James Lawton: Wayne Rooney must prove he has learnt from the lost years
Quite a bit is being made of the 10th anniversary of England's 5-1 rampage in Munich's Olympic stadium but a little more relevant, and encouraging, before tonight's important European Championship qualifier in Sofia, is a match that was played 18 months later.
The "golden generation", it is true, didn't show up so well on this occasion at Sunderland's Stadium of Light. Far from doing celebratory cartwheels, Michael Owen left the field injured. David Beckham, Steven Gerrard and Paul Scholes were more or less anonymous and some of the English fans were so disagreeable Uefa imposed a £68,000 fine on the Football Association.
However, there was one persistent point of light in the 2-0 Euro win against World Cup semi-finalists Turkey and it was produced with staggering aplomb by Wayne Rooney. He was 17 at the time and the only member of that team due to appear at the Vasil Levski stadium tonight.
He got his first full competitive call-up as England's youngest player – an honour coach Sven Goran Eriksson would three years later hand to Theo Walcott in the most ludicrous circumstances – largely because the team had been almost indescribably bad against Liechtenstein a few days earlier.
The kid was superb, lifting everyone around him with a touch and assurance that might have come from another world. Indeed, he was so good the memory of it would be seriously poignant if he didn't so obviously now represent the best of Fabio Capello's hopes against Bulgaria.
Tonight is surely another major opportunity for Rooney to prove he is indeed at work on what has become potentially one of the more impressive reclamation jobs in the history of English football. No, we're not talking follicular renewal. We are discussing what just might happen when a player of major but significantly squandered talent vows to rescue his career.
Manchester United have already enjoyed large benefits. Now Capello may also receive a welcome bonus 14 months after he watched in disbelief as Rooney slid into a crisis that threatened to engulf his life as well as his football.
Rooney some time ago made his apologies, including those to the England fans who had the temerity to boo the team's abysmal performance against Algeria in Cape Town, but now the atonement is tending to come in the form of increasingly impressive action.
He has flown to Bulgaria with the momentum of last Sunday's hat-trick against Arsenal, which was still more evidence to support the belief that, at 25, he has grasped the importance of some serious concentration of the mind. A pattern, it is not so hard to believe, has been formed. Certainly, it seemed to be in place at the end of last season, when he emerged from form so poor, so lacking in any signs of inspiration, even basic irrigation, it was increasingly difficult to identify him as the sublime street footballer who was so luminous that night in the North-east.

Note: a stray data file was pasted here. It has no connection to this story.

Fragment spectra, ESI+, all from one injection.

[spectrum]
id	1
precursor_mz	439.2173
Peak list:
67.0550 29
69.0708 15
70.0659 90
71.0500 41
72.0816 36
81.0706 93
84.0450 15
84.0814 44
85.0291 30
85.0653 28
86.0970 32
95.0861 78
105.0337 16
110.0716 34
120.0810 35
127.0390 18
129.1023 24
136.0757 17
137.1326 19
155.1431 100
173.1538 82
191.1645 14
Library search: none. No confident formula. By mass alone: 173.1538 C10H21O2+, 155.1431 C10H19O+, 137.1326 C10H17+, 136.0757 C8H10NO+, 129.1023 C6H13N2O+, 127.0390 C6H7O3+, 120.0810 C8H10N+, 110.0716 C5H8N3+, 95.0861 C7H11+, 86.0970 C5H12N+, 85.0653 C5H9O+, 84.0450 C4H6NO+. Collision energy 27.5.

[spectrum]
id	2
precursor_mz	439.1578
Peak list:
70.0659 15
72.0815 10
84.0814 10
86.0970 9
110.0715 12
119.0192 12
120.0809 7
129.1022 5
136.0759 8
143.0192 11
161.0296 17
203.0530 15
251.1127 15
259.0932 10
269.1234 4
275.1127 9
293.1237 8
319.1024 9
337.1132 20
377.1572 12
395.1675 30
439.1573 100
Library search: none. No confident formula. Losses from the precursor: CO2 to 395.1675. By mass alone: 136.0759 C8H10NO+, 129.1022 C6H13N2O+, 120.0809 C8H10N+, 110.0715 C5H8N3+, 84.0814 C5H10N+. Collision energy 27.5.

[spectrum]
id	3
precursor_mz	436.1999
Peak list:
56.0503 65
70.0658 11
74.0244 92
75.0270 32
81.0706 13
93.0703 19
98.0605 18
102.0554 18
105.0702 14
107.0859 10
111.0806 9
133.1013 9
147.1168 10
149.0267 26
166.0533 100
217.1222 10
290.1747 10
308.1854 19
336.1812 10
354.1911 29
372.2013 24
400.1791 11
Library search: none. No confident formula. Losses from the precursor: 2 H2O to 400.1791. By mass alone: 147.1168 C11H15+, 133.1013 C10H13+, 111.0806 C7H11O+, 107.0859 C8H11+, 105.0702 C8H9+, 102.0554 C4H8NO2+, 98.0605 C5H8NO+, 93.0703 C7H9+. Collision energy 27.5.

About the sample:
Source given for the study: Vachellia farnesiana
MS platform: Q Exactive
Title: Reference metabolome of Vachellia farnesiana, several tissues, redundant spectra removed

He made a significant contribution to United's 19th league title and when they went to the sword against Barcelona at Wembley he was one of the few to emerge with a degree of honour, a rare sense, certainly, that he had not been beaten before he walked on to the field.
In Bulgaria the least Rooney provokes is the idea that he may just avoid the fate of that golden generation which promised so much – not least on that night when they plundered arguably the most inept German defence ever to appear on an international field – but in the end delivered so little.
Of course, he still has much to repair. He has to show he understands that so much of what he lost between the years of his brilliant emergence in the 2004 Euro finals in Portugal and the nightmare of his World Cup last year cannot be regained by the fragments of seasons here and there.
If he means it when he says that in his mind Lionel Messi has become not just an utterly exceptional footballer but a living, day-by-day example of how any man should handle the best of his talent, he has taken up a heavy load indeed.
It is one that has already invited a formidable level of doubt, and certainly as many sneers as shouts of approval, but then some of his warmest admirers believe he has already engaged the problem. He has vented his rage, especially when he removed himself from the Wembley FA Cup semi-final last spring by screaming into a goal-line television camera, but now he says he intends to play, only play.
It is a declaration that might have swept him powerfully through some of the worst of his crisis but then the lost years are history now, just like the vanished horizons of the generation he briefly lifted at the Stadium of Light. The good news for him, and maybe even Fabio Capello, is that 10 years after Munich he might just draw them again.